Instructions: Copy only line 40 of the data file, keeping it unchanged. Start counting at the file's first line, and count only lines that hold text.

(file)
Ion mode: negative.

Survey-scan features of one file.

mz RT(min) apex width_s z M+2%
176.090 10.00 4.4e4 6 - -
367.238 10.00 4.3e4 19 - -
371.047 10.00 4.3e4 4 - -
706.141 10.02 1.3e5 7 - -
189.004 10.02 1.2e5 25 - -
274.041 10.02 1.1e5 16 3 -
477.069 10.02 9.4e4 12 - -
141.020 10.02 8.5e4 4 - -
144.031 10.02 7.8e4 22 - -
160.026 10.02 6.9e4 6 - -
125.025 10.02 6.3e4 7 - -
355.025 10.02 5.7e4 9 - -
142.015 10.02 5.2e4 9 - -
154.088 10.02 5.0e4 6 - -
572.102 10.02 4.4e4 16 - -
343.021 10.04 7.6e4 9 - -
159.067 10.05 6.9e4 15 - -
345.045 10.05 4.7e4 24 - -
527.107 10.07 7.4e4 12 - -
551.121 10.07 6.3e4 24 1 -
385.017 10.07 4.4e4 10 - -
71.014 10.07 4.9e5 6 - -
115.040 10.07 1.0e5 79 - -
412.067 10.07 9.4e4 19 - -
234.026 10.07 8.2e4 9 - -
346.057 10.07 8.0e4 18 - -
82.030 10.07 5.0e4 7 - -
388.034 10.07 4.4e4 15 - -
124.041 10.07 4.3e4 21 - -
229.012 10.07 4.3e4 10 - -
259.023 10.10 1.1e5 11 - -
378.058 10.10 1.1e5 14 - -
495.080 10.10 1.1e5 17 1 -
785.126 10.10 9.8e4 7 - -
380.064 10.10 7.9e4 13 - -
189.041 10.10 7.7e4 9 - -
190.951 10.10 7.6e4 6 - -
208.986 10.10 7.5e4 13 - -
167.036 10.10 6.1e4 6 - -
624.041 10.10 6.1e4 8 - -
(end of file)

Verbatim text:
190.951 10.10 7.6e4 6 - -